Become a digitalPLUS subscriber. $12 for 12 weeks.

Running strong?

Football will be the talk of the town this weekend when it comes to sports, but horse racing might make for an interesting sidebar during the halftime break of the Ravens game.

Earlier this week, at a dinner in Beverly Hills, Calif., a horse named Havre de Grace, after the bayfront community in eastern Harford County, was honored as the Horse of the Year. The unfortunate thing about horse racing, at least as far as securing a large modern fan base is concerned, is that it has never managed to secure a TV audience. It's not hard to figure out why. A horse race lasts but a few minutes and you just can't sell advertising around a sporting event of such brevity.

Sure, they manage to hype the Triple Crown — Kentucky Derby, Preakness Stakes and Belmont Stakes — for an extended program on three Saturdays each spring when there's no football and baseball is just getting warmed up. But there's only so much excitement you can milk out of a bunch of fancy hats in the stands and crowds of debauched people in the infields.

Still, the races themselves are exciting. Each one is kind of like watching a really good, really long play in a football game, or a really impressive inning in a baseball game.

No doubt a major attraction for the horse racing crowd has long been the gambling. Sure, it's exciting to watch a race, but it's more exciting when you've got a few dollars riding on it. And unlike the clandestine, not-quite-legal betting that goes on in living rooms all across the country on football games, horse race betting is perfectly legal, indeed encouraged.

Another attraction of horse racing is that, like fishing, hunting and bicycling, it doesn't translate well once you've left the site of the sport. The horse track has a certain appeal and spending an afternoon there sounds like a lot more fun than an afternoon spent in a betting parlor watching horse races.

Still, it would be nice if there were a better way to package the excitement of a horse race to give the sport wider appeal. That way a key aspect of Harford County's heritage would have the chance to prosper as it once did. Havre de Grace the horse is named after Havre de Grace the city because of the city's legendary horse track, The Graw. Storied horses whose names remain household words, notably War Admiral and Citation, made appearances in Havre de Grace. Both were also named Horse of the Year by the same organization that honored Havre de Grace the horse on Monday.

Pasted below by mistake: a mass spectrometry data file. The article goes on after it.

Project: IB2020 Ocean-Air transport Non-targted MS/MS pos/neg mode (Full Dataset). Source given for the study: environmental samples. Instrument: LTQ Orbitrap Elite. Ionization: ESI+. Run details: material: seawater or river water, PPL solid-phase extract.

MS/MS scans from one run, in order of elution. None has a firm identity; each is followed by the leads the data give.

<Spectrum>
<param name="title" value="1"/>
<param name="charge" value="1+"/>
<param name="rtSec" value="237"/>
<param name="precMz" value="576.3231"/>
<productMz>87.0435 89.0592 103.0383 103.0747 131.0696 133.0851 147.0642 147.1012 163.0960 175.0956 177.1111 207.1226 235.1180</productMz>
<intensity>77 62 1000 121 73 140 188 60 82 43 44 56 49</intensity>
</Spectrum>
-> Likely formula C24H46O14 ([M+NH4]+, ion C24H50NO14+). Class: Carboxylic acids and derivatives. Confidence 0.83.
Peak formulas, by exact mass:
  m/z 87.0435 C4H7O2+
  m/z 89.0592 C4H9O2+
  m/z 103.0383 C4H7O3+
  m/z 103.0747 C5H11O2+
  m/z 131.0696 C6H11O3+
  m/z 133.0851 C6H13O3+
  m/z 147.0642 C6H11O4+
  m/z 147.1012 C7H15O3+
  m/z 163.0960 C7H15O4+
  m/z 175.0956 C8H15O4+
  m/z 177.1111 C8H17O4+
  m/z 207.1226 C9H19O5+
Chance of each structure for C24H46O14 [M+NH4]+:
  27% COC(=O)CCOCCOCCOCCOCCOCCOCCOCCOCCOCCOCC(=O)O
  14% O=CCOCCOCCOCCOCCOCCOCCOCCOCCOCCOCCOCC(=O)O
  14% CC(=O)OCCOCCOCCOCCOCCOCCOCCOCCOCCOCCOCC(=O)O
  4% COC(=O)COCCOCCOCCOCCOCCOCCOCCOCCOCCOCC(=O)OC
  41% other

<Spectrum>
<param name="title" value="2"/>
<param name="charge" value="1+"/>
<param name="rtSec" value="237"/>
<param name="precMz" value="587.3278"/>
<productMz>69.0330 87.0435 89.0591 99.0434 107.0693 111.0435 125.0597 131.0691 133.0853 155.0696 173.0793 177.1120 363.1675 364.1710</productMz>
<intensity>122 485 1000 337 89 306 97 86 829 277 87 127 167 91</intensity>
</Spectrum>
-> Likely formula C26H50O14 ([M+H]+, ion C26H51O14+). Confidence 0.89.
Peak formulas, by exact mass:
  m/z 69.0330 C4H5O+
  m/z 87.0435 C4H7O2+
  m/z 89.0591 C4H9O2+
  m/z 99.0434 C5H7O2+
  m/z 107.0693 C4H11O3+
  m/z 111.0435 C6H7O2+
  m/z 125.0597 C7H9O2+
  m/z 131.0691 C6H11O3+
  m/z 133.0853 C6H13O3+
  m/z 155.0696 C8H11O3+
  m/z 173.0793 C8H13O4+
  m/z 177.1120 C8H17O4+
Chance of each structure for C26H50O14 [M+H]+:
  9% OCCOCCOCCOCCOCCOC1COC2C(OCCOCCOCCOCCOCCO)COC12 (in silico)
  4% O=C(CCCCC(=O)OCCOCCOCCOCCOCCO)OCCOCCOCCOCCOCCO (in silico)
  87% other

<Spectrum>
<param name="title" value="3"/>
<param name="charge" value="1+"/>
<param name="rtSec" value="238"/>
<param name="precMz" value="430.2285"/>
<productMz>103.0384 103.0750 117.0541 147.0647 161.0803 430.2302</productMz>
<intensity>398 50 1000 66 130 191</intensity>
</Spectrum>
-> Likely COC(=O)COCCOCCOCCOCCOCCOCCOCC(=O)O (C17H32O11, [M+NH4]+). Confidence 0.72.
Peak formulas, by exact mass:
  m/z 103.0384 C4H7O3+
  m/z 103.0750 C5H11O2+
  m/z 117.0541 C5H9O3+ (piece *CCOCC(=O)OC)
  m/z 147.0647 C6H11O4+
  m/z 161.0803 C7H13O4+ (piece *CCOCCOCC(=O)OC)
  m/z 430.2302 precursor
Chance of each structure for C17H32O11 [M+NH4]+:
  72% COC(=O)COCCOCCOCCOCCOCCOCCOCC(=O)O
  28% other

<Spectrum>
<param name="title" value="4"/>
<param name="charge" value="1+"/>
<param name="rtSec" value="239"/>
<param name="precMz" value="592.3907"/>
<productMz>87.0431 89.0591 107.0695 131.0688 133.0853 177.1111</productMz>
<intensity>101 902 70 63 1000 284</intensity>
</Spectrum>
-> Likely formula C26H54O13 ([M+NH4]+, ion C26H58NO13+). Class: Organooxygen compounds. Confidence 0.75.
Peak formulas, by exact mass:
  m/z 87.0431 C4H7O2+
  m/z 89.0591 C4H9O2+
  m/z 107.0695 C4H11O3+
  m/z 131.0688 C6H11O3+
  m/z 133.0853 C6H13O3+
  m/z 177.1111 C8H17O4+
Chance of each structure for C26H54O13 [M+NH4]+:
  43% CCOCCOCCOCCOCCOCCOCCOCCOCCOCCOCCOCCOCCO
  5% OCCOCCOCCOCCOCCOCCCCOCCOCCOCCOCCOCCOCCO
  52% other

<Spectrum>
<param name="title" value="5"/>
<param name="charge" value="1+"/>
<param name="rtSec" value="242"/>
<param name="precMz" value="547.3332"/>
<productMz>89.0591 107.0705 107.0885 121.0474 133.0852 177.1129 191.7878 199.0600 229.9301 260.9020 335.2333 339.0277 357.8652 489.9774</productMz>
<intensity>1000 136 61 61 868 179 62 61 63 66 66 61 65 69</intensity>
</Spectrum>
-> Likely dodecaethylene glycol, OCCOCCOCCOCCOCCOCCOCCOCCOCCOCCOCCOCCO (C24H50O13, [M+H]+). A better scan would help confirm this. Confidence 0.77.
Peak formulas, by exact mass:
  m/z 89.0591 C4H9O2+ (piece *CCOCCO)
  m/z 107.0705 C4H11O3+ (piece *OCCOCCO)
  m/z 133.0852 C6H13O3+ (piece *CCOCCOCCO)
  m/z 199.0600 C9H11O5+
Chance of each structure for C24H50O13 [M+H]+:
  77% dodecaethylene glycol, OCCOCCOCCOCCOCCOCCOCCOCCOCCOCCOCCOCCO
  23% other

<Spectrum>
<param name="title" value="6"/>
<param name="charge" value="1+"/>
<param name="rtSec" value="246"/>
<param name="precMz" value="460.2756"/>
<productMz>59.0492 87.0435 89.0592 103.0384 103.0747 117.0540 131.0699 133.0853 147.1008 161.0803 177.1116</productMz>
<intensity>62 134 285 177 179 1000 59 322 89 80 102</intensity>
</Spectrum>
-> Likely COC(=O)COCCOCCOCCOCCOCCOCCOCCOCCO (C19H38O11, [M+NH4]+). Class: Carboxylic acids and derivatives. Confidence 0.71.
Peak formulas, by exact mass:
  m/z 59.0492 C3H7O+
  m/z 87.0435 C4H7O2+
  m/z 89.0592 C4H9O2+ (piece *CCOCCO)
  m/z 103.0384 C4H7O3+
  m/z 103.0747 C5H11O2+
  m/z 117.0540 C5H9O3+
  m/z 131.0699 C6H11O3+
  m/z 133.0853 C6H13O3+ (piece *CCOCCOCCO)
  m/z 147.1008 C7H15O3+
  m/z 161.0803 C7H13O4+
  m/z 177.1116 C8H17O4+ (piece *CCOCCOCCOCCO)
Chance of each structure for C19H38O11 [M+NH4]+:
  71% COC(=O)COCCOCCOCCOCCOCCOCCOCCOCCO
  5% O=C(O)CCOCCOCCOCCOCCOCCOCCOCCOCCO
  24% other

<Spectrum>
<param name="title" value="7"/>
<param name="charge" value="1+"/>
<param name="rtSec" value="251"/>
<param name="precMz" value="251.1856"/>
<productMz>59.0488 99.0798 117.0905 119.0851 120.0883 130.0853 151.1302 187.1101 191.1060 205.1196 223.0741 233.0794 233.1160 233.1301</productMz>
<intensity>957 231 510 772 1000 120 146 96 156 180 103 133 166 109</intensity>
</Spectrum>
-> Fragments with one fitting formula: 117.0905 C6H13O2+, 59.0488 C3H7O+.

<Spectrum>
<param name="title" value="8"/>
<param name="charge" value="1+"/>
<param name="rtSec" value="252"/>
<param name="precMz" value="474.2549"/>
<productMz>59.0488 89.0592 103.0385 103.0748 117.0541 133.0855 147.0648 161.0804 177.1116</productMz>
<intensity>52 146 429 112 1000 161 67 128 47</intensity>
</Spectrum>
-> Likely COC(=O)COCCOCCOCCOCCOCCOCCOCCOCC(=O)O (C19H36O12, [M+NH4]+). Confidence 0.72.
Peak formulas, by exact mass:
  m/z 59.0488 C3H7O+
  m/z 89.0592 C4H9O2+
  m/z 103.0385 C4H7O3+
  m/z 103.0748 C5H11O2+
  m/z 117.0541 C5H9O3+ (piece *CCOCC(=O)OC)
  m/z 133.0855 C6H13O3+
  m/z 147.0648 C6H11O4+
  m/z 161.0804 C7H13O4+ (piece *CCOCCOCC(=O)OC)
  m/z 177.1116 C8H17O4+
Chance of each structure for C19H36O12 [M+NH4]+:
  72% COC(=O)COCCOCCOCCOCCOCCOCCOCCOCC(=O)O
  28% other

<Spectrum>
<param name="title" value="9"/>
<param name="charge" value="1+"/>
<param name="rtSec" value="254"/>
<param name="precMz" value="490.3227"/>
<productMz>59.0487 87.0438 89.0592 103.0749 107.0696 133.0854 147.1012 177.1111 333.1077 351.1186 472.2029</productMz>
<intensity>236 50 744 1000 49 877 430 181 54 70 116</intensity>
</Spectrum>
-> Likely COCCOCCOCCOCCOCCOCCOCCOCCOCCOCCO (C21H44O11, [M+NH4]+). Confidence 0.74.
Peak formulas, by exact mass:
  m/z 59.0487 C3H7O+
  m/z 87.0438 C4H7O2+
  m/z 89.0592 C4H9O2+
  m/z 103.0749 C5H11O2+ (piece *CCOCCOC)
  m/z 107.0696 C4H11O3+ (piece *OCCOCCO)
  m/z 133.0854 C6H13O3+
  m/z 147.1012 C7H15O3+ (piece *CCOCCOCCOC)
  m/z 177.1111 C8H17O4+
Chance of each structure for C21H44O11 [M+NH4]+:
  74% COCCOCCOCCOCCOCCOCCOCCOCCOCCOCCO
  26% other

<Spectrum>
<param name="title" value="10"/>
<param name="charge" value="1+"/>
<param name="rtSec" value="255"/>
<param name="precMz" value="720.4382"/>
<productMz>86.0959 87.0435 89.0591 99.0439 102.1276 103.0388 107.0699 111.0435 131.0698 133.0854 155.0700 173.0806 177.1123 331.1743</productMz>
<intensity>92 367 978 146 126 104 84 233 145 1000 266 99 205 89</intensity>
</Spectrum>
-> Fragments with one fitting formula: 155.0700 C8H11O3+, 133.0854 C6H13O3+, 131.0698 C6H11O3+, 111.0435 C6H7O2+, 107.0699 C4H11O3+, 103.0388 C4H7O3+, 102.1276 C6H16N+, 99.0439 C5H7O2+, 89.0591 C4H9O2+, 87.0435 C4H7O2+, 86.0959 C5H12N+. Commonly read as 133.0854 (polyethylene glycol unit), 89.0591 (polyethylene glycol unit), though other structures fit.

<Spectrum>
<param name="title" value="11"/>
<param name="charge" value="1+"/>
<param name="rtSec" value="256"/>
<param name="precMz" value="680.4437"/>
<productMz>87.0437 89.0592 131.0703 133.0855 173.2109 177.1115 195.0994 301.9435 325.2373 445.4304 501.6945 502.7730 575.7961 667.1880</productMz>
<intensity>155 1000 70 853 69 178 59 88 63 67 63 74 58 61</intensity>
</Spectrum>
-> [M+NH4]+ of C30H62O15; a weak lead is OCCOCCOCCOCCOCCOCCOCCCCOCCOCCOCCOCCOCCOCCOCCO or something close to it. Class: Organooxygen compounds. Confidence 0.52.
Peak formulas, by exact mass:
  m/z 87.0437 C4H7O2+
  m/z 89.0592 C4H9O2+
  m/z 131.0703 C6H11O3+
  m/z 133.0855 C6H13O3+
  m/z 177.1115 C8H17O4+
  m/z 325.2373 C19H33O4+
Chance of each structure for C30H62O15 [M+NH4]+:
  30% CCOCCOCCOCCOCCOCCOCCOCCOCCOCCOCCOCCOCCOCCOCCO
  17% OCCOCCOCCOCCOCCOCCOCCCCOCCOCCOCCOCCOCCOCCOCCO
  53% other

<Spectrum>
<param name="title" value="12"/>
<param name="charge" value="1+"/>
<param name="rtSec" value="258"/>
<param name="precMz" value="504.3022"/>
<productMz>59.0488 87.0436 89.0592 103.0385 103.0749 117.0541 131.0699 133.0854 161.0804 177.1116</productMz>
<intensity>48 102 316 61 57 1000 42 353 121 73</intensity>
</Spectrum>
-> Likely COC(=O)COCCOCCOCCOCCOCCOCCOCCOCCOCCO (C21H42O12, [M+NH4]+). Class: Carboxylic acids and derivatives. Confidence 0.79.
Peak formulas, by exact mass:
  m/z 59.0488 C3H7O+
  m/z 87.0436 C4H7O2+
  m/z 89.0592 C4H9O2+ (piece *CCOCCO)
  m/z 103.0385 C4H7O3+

The horse track is long gone from Havre de Grace, but the horse business remains a key part of Harford County's economy and, arguably, a vital component of agricultural and land preservation in the county.

Though thoroughbred racing has languished in Maryland in recent years, several breeding farms remain viable businesses. Unfortunately, they suffer from a lack of substantial local support for the racing business.

It may come to pass that horse racing in Maryland will experience a renaissance thanks to the sport's long association with gambling. A portion of the take at the state's new slot machine parlors is supposed to be fattening purses at horse races in Maryland. This is expected to draw more horses, making the races more attractive to those betting on the races. There's some evidence this has worked in other states with strong thoroughbred aspects to their economies.

But there's no guarantee. The bottom line with horse racing is it needs to have fans, or it won't remain an active sport. Having fans means making the sport attractive to new generations, which isn't necessarily an easy thing to do.

Still, there's something about the speed of the races, the legendary quality of the old tracks and the glamour of an event like the Horse of the Year announcement in Beverly Hills that make it seem like it has the potential to hold its own against video games.

Horse racing may face long odds against going the way of the old Havre de Grace track, but that the owners of a champion horse named their beast after the city shows interest in the sport and its heritage remains.

Copyright © 2014, The Baltimore Sun
Comments
Loading